What apps are you using?

  4. Cougar Brenneman says:

    I’ve tried tracking with electronics, and they all have on bad thing in common–you have to turn them on. The fastest way to track things is a pad of paper, which is instantly on.

    In addition, I track creatively, which means that I can decide in the middle of the day that I want to count something related but different. So I make the change instantly, and I don’t have to set up a new column on a graph or anything.

    Later, I put the info onto a Google Drive graph, but that’s a lot less effort than having to turn on an electronic device multiple times. I say, the best tool for the job is not always tech. Using tech for tracking is like using it to trim your nails. Not this year.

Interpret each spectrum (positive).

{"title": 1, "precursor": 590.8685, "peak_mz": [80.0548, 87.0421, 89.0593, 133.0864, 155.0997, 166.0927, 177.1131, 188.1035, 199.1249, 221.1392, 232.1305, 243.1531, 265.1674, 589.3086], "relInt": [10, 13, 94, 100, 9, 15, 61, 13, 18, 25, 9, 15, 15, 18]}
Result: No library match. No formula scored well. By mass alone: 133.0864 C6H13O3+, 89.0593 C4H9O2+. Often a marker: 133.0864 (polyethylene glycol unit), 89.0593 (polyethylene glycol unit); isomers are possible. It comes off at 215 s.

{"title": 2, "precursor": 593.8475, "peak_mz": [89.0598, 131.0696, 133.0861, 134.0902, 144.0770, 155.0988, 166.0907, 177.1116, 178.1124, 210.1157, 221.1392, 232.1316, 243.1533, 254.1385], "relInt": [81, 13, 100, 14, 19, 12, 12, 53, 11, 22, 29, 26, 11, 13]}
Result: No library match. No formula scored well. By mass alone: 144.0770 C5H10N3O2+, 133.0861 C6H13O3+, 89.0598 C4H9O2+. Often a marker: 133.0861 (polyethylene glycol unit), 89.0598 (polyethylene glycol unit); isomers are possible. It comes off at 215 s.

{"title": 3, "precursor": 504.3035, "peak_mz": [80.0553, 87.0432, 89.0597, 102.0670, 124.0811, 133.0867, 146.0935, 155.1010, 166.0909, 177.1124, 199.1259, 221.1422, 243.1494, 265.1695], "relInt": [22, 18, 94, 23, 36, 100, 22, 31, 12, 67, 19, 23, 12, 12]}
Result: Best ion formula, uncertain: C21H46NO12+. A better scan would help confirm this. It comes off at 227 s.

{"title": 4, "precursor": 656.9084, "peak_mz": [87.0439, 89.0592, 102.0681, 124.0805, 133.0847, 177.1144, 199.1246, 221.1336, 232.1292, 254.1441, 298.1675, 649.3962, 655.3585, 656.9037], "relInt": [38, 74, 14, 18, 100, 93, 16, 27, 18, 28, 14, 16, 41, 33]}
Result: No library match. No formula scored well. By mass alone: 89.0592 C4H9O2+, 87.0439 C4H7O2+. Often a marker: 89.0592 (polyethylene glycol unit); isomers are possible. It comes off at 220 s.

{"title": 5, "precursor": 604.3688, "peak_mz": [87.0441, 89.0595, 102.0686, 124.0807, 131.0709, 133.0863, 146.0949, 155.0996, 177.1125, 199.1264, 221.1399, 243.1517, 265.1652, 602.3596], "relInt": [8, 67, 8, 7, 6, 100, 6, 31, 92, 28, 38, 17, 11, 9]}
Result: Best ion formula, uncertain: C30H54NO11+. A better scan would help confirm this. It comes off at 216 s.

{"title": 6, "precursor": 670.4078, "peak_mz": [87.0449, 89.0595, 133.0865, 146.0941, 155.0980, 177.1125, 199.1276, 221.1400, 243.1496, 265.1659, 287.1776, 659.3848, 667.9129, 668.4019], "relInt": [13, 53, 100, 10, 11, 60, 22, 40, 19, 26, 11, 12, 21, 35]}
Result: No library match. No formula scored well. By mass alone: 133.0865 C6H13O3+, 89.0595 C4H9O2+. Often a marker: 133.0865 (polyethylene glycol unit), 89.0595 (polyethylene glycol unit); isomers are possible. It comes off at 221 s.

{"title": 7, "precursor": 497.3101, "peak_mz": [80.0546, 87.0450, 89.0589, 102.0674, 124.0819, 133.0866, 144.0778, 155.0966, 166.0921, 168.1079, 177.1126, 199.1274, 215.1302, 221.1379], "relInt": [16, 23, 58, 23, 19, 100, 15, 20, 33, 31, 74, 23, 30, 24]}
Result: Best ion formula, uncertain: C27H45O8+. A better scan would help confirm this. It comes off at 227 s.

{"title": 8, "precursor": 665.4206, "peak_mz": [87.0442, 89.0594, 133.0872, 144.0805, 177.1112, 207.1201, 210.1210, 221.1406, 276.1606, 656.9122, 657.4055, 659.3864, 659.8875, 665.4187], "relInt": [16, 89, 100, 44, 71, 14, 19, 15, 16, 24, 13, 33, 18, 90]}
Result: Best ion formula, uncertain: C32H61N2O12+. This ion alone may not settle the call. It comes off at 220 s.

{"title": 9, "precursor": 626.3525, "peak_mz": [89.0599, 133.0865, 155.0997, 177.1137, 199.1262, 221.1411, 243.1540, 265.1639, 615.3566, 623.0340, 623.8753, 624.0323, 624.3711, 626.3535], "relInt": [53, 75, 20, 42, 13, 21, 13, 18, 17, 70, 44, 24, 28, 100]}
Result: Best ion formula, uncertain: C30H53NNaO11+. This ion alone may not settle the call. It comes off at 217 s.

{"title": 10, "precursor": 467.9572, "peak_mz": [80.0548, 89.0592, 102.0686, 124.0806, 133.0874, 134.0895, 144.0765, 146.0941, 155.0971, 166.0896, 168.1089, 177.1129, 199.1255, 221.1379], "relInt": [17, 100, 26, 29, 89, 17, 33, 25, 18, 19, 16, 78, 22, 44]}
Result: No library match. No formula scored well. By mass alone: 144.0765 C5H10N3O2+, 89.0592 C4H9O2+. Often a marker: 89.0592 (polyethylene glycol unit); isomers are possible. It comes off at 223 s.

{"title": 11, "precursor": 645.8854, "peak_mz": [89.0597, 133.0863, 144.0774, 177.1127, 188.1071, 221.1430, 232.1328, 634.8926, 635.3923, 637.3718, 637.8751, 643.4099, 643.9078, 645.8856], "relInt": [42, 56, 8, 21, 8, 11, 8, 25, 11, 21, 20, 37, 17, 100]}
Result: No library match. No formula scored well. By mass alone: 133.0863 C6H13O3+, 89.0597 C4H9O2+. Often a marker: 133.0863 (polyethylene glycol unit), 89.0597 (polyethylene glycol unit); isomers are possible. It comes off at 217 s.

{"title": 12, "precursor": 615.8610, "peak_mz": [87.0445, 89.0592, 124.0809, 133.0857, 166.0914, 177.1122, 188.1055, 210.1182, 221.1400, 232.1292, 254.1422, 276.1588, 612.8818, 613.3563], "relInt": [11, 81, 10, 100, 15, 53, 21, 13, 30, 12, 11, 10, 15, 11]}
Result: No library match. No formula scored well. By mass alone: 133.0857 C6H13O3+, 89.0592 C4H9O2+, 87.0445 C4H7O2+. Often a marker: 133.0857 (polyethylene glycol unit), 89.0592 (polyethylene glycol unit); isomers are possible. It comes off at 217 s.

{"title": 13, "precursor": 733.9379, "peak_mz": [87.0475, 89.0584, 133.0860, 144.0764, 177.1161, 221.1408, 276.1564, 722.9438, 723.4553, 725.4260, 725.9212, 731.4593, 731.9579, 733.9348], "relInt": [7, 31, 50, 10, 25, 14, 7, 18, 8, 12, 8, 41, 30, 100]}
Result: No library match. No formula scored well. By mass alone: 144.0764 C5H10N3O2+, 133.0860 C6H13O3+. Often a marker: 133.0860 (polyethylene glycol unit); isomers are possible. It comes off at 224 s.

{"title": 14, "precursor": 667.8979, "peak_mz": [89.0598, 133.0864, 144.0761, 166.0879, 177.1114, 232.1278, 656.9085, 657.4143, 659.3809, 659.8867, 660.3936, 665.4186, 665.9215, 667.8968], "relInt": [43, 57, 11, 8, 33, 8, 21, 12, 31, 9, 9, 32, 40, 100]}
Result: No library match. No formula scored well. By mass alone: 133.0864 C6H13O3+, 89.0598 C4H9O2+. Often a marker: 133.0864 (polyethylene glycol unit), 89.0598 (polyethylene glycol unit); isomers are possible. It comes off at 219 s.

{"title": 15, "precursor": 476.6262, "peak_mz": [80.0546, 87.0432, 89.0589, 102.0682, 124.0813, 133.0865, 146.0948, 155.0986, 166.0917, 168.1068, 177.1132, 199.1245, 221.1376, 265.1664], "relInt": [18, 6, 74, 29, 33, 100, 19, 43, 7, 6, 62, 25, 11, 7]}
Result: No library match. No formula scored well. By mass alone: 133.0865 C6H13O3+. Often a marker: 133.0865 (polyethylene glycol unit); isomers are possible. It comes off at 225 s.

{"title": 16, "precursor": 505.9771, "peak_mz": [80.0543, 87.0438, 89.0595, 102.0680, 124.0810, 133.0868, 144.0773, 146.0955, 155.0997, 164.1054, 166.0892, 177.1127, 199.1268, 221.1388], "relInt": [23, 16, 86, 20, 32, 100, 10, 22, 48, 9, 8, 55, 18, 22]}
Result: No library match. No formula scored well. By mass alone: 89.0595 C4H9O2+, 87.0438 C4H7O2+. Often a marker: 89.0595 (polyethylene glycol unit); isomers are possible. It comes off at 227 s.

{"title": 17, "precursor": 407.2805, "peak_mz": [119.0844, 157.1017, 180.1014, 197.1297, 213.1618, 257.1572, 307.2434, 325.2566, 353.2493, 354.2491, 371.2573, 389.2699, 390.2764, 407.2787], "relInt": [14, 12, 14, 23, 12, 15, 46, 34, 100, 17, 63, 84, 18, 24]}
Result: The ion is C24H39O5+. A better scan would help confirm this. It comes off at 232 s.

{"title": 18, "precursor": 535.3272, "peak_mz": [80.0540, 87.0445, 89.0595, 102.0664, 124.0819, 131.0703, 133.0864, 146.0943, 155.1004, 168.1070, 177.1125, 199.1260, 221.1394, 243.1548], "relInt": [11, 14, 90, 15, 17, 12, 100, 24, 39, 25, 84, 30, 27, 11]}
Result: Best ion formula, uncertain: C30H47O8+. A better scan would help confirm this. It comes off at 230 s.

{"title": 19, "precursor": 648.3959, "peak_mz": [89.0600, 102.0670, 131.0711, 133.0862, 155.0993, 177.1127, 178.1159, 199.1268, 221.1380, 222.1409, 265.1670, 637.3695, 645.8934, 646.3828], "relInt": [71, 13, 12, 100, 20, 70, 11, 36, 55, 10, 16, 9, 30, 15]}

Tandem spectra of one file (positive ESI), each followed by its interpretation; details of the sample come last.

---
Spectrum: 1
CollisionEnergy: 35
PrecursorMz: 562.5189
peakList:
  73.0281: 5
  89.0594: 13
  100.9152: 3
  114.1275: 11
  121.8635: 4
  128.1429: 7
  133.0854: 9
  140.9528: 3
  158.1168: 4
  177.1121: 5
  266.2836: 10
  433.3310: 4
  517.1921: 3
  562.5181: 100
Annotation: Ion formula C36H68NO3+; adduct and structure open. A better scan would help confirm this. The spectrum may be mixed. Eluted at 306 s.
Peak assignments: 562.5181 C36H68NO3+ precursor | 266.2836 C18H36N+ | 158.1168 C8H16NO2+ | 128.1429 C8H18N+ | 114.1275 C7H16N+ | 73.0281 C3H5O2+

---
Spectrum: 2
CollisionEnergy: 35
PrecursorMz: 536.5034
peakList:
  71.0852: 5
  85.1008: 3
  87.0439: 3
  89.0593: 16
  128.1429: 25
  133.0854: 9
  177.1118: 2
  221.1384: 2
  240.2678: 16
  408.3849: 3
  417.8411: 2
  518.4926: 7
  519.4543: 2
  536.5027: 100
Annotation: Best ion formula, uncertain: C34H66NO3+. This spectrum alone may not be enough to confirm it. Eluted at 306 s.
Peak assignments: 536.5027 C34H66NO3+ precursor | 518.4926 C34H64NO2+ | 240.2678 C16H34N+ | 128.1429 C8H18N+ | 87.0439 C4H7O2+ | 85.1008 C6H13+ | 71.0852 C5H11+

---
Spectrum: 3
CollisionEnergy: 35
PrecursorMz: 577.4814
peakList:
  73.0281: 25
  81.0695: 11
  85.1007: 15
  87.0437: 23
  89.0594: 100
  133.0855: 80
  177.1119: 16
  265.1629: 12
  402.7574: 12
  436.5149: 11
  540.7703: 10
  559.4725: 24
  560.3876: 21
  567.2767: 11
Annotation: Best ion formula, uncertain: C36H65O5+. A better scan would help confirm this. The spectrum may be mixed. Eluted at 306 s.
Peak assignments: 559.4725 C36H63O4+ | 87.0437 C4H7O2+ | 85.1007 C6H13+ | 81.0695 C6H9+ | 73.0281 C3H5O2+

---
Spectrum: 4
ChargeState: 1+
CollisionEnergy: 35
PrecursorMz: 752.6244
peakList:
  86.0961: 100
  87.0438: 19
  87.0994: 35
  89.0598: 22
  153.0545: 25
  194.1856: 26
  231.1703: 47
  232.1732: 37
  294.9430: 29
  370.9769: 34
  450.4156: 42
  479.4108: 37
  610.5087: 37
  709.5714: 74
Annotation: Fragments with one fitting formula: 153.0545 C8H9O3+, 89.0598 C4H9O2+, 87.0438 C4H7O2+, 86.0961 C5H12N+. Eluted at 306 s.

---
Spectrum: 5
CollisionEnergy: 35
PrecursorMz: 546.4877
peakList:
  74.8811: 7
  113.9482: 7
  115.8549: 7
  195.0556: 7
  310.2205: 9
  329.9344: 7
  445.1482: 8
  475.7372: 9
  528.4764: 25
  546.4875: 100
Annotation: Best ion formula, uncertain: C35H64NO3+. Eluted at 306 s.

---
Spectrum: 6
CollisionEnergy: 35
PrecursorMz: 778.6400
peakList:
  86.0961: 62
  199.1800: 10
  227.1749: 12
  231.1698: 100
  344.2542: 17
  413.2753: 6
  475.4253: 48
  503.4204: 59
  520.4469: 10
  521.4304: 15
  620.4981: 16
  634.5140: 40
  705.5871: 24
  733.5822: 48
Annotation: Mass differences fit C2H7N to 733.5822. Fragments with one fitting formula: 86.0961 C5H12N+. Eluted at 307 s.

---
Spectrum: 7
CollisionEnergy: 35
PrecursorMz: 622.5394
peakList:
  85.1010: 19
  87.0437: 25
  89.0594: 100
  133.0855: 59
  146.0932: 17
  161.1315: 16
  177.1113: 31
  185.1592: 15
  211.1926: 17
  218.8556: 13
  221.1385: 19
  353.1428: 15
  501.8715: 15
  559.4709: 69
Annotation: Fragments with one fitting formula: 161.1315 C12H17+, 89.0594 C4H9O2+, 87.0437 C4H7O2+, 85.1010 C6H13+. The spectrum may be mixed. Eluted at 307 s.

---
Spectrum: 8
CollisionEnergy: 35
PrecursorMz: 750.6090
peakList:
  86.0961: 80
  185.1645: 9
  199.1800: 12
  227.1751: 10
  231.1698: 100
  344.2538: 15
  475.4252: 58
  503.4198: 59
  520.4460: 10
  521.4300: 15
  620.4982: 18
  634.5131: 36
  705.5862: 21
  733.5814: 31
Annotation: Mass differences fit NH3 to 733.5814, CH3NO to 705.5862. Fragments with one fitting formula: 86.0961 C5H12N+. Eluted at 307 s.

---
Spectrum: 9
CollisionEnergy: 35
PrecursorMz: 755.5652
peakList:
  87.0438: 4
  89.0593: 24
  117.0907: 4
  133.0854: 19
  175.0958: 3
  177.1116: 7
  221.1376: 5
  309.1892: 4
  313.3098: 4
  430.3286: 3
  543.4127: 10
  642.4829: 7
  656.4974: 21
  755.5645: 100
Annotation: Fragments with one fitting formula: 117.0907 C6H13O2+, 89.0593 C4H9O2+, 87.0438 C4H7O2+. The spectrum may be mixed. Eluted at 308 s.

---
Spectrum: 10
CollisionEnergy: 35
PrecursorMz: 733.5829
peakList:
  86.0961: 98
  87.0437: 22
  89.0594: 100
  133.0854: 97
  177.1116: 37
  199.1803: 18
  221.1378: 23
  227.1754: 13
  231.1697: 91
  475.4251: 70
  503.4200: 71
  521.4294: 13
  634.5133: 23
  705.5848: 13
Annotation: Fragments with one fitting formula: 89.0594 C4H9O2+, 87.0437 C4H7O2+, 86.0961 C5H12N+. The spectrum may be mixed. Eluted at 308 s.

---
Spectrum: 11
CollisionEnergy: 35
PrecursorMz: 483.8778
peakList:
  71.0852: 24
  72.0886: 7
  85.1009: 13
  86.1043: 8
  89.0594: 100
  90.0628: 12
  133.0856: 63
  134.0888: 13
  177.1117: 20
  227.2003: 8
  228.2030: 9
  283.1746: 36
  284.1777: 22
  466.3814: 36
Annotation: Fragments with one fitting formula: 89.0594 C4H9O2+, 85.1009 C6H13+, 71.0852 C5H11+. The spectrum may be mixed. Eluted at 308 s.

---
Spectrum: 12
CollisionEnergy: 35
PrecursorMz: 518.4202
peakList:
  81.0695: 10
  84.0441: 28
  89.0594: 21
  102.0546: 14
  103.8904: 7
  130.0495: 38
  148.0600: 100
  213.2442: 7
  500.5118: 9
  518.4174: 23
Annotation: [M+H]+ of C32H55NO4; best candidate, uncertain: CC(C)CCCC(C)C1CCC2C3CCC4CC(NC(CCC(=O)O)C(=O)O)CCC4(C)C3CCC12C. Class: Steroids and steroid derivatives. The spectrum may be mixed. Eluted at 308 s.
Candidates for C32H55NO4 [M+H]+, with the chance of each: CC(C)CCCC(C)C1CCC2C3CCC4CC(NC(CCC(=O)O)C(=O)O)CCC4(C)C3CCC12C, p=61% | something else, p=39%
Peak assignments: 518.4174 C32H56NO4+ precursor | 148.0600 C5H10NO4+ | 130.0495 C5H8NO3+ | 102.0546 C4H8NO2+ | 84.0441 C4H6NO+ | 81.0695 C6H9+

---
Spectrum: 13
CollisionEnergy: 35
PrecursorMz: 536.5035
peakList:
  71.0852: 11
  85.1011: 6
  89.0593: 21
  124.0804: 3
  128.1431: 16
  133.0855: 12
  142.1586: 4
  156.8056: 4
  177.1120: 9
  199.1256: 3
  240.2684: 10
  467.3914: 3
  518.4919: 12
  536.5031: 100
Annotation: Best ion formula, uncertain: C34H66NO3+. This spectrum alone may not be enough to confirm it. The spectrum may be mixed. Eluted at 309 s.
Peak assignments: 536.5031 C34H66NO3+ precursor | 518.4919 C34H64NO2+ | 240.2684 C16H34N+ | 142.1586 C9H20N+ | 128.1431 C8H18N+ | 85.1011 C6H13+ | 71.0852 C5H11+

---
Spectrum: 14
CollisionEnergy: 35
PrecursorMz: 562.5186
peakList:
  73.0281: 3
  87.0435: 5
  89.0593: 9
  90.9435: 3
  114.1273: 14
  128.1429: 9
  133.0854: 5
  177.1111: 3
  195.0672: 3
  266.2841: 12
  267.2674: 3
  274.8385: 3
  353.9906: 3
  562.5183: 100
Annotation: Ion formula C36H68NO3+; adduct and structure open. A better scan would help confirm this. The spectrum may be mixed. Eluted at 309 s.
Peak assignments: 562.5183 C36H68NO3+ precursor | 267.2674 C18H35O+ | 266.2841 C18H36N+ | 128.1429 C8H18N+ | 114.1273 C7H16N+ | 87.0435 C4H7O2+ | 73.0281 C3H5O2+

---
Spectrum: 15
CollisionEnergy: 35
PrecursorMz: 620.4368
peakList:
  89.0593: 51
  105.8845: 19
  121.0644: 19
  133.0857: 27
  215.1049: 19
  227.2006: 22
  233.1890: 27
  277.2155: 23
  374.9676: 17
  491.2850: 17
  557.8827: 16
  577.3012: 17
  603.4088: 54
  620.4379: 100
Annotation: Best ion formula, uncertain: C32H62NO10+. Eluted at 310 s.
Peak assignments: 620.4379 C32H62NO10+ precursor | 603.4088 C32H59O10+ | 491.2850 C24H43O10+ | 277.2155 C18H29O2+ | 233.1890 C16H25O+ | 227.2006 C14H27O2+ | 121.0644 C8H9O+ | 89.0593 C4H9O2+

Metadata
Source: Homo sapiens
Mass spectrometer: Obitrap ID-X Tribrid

1. trevor says:

      I use both paper and electronics. Sometimes its far quicker to write than to use a phone keyboard. But I find I rarely get around to entering my paper tracking in.

      Both my phone and my laptop are on constantly, so the friction on turning them on is less. I tend to use my phone for things that require little to no typing, or that I want to use while away from the house.

      But each person has their own preferred methods of tracking, which also tend to change over time. I know mine have. Glad yours work for you.